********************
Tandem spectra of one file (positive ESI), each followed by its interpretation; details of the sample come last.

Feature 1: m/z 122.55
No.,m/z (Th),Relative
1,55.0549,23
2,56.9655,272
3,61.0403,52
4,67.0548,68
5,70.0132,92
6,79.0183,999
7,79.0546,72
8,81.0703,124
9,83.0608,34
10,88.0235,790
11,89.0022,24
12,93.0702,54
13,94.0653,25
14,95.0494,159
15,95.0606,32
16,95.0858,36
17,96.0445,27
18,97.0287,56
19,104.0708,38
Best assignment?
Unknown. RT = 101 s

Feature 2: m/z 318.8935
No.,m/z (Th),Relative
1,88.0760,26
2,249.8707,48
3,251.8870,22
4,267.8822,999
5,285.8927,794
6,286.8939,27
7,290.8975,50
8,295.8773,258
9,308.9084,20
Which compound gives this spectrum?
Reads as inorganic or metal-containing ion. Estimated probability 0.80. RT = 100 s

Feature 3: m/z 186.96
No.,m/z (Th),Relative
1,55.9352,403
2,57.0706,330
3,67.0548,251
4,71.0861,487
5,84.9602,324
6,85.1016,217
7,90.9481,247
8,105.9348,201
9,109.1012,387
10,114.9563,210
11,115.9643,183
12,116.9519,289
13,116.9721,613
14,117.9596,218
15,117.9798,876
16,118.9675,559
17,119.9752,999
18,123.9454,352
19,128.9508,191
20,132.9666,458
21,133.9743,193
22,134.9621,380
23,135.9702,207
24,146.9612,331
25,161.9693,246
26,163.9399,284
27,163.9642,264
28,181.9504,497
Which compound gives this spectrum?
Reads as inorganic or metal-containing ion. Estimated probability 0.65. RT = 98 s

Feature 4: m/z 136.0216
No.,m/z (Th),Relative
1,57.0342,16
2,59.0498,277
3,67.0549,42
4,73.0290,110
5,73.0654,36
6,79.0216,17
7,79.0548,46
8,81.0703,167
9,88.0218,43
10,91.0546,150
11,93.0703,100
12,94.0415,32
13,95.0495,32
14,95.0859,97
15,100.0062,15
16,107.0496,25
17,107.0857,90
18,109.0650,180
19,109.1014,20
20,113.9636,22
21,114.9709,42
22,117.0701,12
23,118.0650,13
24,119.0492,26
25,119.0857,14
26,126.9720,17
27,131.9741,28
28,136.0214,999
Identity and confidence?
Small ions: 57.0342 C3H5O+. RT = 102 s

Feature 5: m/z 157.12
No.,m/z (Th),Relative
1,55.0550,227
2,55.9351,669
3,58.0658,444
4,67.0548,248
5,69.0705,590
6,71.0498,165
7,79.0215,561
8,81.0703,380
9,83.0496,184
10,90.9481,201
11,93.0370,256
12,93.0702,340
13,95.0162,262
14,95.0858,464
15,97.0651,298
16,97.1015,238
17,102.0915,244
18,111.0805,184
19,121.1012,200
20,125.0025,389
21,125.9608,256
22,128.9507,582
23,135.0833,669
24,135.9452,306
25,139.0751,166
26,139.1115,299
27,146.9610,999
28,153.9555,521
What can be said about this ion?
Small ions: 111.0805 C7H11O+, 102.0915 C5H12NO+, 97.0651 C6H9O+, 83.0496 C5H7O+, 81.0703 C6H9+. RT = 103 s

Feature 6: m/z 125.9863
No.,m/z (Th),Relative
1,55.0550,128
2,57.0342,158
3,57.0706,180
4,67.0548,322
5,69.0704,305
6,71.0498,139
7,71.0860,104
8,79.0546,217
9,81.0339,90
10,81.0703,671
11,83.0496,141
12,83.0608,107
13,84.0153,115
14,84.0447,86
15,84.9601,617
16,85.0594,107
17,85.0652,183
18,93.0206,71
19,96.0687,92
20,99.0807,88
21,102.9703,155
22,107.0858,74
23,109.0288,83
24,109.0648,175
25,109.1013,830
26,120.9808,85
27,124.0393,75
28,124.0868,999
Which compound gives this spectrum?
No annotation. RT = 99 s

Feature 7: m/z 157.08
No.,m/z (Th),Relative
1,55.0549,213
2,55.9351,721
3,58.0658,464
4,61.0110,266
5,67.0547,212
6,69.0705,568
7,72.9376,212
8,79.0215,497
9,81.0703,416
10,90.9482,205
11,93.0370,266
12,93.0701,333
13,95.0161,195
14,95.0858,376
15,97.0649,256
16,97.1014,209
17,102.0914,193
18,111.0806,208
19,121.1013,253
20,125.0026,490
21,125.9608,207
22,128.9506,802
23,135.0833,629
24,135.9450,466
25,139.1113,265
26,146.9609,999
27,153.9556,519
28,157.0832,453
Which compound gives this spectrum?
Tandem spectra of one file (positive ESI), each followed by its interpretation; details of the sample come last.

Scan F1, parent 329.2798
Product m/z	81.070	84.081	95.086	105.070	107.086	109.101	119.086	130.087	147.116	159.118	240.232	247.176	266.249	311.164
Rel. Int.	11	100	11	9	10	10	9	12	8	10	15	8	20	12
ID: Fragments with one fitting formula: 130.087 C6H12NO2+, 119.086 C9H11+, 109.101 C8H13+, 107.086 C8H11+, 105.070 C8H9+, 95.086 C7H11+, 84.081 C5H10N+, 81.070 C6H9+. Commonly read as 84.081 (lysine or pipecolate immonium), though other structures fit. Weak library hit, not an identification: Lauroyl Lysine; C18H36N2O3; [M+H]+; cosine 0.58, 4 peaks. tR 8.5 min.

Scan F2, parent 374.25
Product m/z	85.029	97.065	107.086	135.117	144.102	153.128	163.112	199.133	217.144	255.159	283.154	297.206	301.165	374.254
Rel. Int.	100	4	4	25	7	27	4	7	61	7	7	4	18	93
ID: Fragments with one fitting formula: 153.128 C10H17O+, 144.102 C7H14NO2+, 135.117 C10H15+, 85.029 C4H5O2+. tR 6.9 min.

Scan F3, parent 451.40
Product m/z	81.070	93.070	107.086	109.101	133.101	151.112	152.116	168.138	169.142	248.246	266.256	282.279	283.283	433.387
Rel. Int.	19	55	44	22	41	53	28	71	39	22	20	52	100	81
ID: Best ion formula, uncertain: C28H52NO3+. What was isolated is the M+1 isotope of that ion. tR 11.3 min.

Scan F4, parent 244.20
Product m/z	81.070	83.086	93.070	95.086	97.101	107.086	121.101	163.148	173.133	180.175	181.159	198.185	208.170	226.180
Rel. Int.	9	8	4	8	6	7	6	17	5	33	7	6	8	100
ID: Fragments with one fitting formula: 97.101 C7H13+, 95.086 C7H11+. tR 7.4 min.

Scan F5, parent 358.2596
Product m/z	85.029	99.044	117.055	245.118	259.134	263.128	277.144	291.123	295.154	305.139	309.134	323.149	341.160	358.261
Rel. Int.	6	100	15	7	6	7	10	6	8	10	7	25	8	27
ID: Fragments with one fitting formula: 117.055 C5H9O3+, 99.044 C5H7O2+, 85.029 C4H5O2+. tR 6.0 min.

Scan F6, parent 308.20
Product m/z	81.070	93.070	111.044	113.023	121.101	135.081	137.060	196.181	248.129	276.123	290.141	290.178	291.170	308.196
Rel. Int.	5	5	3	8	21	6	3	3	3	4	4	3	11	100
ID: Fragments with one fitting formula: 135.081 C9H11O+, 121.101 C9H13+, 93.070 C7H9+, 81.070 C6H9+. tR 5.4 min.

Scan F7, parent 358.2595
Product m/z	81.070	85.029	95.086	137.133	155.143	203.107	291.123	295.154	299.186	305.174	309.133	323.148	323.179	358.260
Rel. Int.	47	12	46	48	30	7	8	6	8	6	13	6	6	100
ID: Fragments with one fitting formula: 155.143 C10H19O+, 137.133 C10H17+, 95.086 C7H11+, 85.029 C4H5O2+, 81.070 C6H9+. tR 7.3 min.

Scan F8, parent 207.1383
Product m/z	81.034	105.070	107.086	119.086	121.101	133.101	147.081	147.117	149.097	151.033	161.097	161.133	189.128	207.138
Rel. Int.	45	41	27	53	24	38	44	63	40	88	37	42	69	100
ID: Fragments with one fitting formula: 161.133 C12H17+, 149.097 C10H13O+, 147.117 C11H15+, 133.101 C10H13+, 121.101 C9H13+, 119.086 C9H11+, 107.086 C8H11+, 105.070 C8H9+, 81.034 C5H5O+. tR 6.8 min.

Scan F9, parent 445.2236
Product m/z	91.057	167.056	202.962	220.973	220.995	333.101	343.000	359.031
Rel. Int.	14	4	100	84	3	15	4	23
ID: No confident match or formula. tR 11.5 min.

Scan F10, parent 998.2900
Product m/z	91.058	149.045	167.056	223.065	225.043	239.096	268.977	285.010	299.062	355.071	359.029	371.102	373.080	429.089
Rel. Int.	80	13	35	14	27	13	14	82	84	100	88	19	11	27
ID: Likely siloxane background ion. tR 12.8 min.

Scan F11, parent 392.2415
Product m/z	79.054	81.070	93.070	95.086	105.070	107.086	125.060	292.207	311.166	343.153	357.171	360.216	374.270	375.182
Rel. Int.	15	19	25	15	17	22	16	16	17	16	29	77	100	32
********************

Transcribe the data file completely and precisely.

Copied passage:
Tandem spectra of one file (positive ESI), each followed by its interpretation; details of the sample come last.

Feature 1: m/z 122.55
No.,m/z (Th),Relative
1,55.0549,23
2,56.9655,272
3,61.0403,52
4,67.0548,68
5,70.0132,92
6,79.0183,999
7,79.0546,72
8,81.0703,124
9,83.0608,34
10,88.0235,790
11,89.0022,24
12,93.0702,54
13,94.0653,25
14,95.0494,159
15,95.0606,32
16,95.0858,36
17,96.0445,27
18,97.0287,56
19,104.0708,38
Best assignment?
Unknown. RT = 101 s

Feature 2: m/z 318.8935
No.,m/z (Th),Relative
1,88.0760,26
2,249.8707,48
3,251.8870,22
4,267.8822,999
5,285.8927,794
6,286.8939,27
7,290.8975,50
8,295.8773,258
9,308.9084,20
Which compound gives this spectrum?
Reads as inorganic or metal-containing ion. Estimated probability 0.80. RT = 100 s

Feature 3: m/z 186.96
No.,m/z (Th),Relative
1,55.9352,403
2,57.0706,330
3,67.0548,251
4,71.0861,487
5,84.9602,324
6,85.1016,217
7,90.9481,247
8,105.9348,201
9,109.1012,387
10,114.9563,210
11,115.9643,183
12,116.9519,289
13,116.9721,613
14,117.9596,218
15,117.9798,876
16,118.9675,559
17,119.9752,999
18,123.9454,352
19,128.9508,191
20,132.9666,458
21,133.9743,193
22,134.9621,380
23,135.9702,207
24,146.9612,331
25,161.9693,246
26,163.9399,284
27,163.9642,264
28,181.9504,497
Which compound gives this spectrum?
Reads as inorganic or metal-containing ion. Estimated probability 0.65. RT = 98 s

Feature 4: m/z 136.0216
No.,m/z (Th),Relative
1,57.0342,16
2,59.0498,277
3,67.0549,42
4,73.0290,110
5,73.0654,36
6,79.0216,17
7,79.0548,46
8,81.0703,167
9,88.0218,43
10,91.0546,150
11,93.0703,100
12,94.0415,32
13,95.0495,32
14,95.0859,97
15,100.0062,15
16,107.0496,25
17,107.0857,90
18,109.0650,180
19,109.1014,20
20,113.9636,22
21,114.9709,42
22,117.0701,12
23,118.0650,13
24,119.0492,26
25,119.0857,14
26,126.9720,17
27,131.9741,28
28,136.0214,999
Identity and confidence?
Small ions: 57.0342 C3H5O+. RT = 102 s

Feature 5: m/z 157.12
No.,m/z (Th),Relative
1,55.0550,227
2,55.9351,669
3,58.0658,444
4,67.0548,248
5,69.0705,590
6,71.0498,165
7,79.0215,561
8,81.0703,380
9,83.0496,184
10,90.9481,201
11,93.0370,256
12,93.0702,340
13,95.0162,262
14,95.0858,464
15,97.0651,298
16,97.1015,238
17,102.0915,244
18,111.0805,184
19,121.1012,200
20,125.0025,389
21,125.9608,256
22,128.9507,582
23,135.0833,669
24,135.9452,306
25,139.0751,166
26,139.1115,299
27,146.9610,999
28,153.9555,521
What can be said about this ion?
Small ions: 111.0805 C7H11O+, 102.0915 C5H12NO+, 97.0651 C6H9O+, 83.0496 C5H7O+, 81.0703 C6H9+. RT = 103 s

Feature 6: m/z 125.9863
No.,m/z (Th),Relative
1,55.0550,128
2,57.0342,158
3,57.0706,180
4,67.0548,322
5,69.0704,305
6,71.0498,139
7,71.0860,104
8,79.0546,217
9,81.0339,90
10,81.0703,671
11,83.0496,141
12,83.0608,107
13,84.0153,115
14,84.0447,86
15,84.9601,617
16,85.0594,107
17,85.0652,183
18,93.0206,71
19,96.0687,92
20,99.0807,88
21,102.9703,155
22,107.0858,74
23,109.0288,83
24,109.0648,175
25,109.1013,830
26,120.9808,85
27,124.0393,75
28,124.0868,999
Which compound gives this spectrum?
No annotation. RT = 99 s

Feature 7: m/z 157.08
No.,m/z (Th),Relative
1,55.0549,213
2,55.9351,721
3,58.0658,464
4,61.0110,266
5,67.0547,212
6,69.0705,568
7,72.9376,212
8,79.0215,497
9,81.0703,416
10,90.9482,205
11,93.0370,266
12,93.0701,333
13,95.0161,195
14,95.0858,376
15,97.0649,256
16,97.1014,209
17,102.0914,193
18,111.0806,208
19,121.1013,253
20,125.0026,490
21,125.9608,207
22,128.9506,802
23,135.0833,629
24,135.9450,466
25,139.1113,265
26,146.9609,999
27,153.9556,519
28,157.0832,453
Which compound gives this spectrum?
Tandem spectra of one file (positive ESI), each followed by its interpretation; details of the sample come last.

Scan F1, parent 329.2798
Product m/z	81.070	84.081	95.086	105.070	107.086	109.101	119.086	130.087	147.116	159.118	240.232	247.176	266.249	311.164
Rel. Int.	11	100	11	9	10	10	9	12	8	10	15	8	20	12
ID: Fragments with one fitting formula: 130.087 C6H12NO2+, 119.086 C9H11+, 109.101 C8H13+, 107.086 C8H11+, 105.070 C8H9+, 95.086 C7H11+, 84.081 C5H10N+, 81.070 C6H9+. Commonly read as 84.081 (lysine or pipecolate immonium), though other structures fit. Weak library hit, not an identification: Lauroyl Lysine; C18H36N2O3; [M+H]+; cosine 0.58, 4 peaks. tR 8.5 min.

Scan F2, parent 374.25
Product m/z	85.029	97.065	107.086	135.117	144.102	153.128	163.112	199.133	217.144	255.159	283.154	297.206	301.165	374.254
Rel. Int.	100	4	4	25	7	27	4	7	61	7	7	4	18	93
ID: Fragments with one fitting formula: 153.128 C10H17O+, 144.102 C7H14NO2+, 135.117 C10H15+, 85.029 C4H5O2+. tR 6.9 min.

Scan F3, parent 451.40
Product m/z	81.070	93.070	107.086	109.101	133.101	151.112	152.116	168.138	169.142	248.246	266.256	282.279	283.283	433.387
Rel. Int.	19	55	44	22	41	53	28	71	39	22	20	52	100	81
ID: Best ion formula, uncertain: C28H52NO3+. What was isolated is the M+1 isotope of that ion. tR 11.3 min.

Scan F4, parent 244.20
Product m/z	81.070	83.086	93.070	95.086	97.101	107.086	121.101	163.148	173.133	180.175	181.159	198.185	208.170	226.180
Rel. Int.	9	8	4	8	6	7	6	17	5	33	7	6	8	100
ID: Fragments with one fitting formula: 97.101 C7H13+, 95.086 C7H11+. tR 7.4 min.

Scan F5, parent 358.2596
Product m/z	85.029	99.044	117.055	245.118	259.134	263.128	277.144	291.123	295.154	305.139	309.134	323.149	341.160	358.261
Rel. Int.	6	100	15	7	6	7	10	6	8	10	7	25	8	27
ID: Fragments with one fitting formula: 117.055 C5H9O3+, 99.044 C5H7O2+, 85.029 C4H5O2+. tR 6.0 min.

Scan F6, parent 308.20
Product m/z	81.070	93.070	111.044	113.023	121.101	135.081	137.060	196.181	248.129	276.123	290.141	290.178	291.170	308.196
Rel. Int.	5	5	3	8	21	6	3	3	3	4	4	3	11	100
ID: Fragments with one fitting formula: 135.081 C9H11O+, 121.101 C9H13+, 93.070 C7H9+, 81.070 C6H9+. tR 5.4 min.

Scan F7, parent 358.2595
Product m/z	81.070	85.029	95.086	137.133	155.143	203.107	291.123	295.154	299.186	305.174	309.133	323.148	323.179	358.260
Rel. Int.	47	12	46	48	30	7	8	6	8	6	13	6	6	100
ID: Fragments with one fitting formula: 155.143 C10H19O+, 137.133 C10H17+, 95.086 C7H11+, 85.029 C4H5O2+, 81.070 C6H9+. tR 7.3 min.

Scan F8, parent 207.1383
Product m/z	81.034	105.070	107.086	119.086	121.101	133.101	147.081	147.117	149.097	151.033	161.097	161.133	189.128	207.138
Rel. Int.	45	41	27	53	24	38	44	63	40	88	37	42	69	100
ID: Fragments with one fitting formula: 161.133 C12H17+, 149.097 C10H13O+, 147.117 C11H15+, 133.101 C10H13+, 121.101 C9H13+, 119.086 C9H11+, 107.086 C8H11+, 105.070 C8H9+, 81.034 C5H5O+. tR 6.8 min.

Scan F9, parent 445.2236
Product m/z	91.057	167.056	202.962	220.973	220.995	333.101	343.000	359.031
Rel. Int.	14	4	100	84	3	15	4	23
ID: No confident match or formula. tR 11.5 min.

Scan F10, parent 998.2900
Product m/z	91.058	149.045	167.056	223.065	225.043	239.096	268.977	285.010	299.062	355.071	359.029	371.102	373.080	429.089
Rel. Int.	80	13	35	14	27	13	14	82	84	100	88	19	11	27
ID: Likely siloxane background ion. tR 12.8 min.

Scan F11, parent 392.2415
Product m/z	79.054	81.070	93.070	95.086	105.070	107.086	125.060	292.207	311.166	343.153	357.171	360.216	374.270	375.182
Rel. Int.	15	19	25	15	17	22	16	16	17	16	29	77	100	32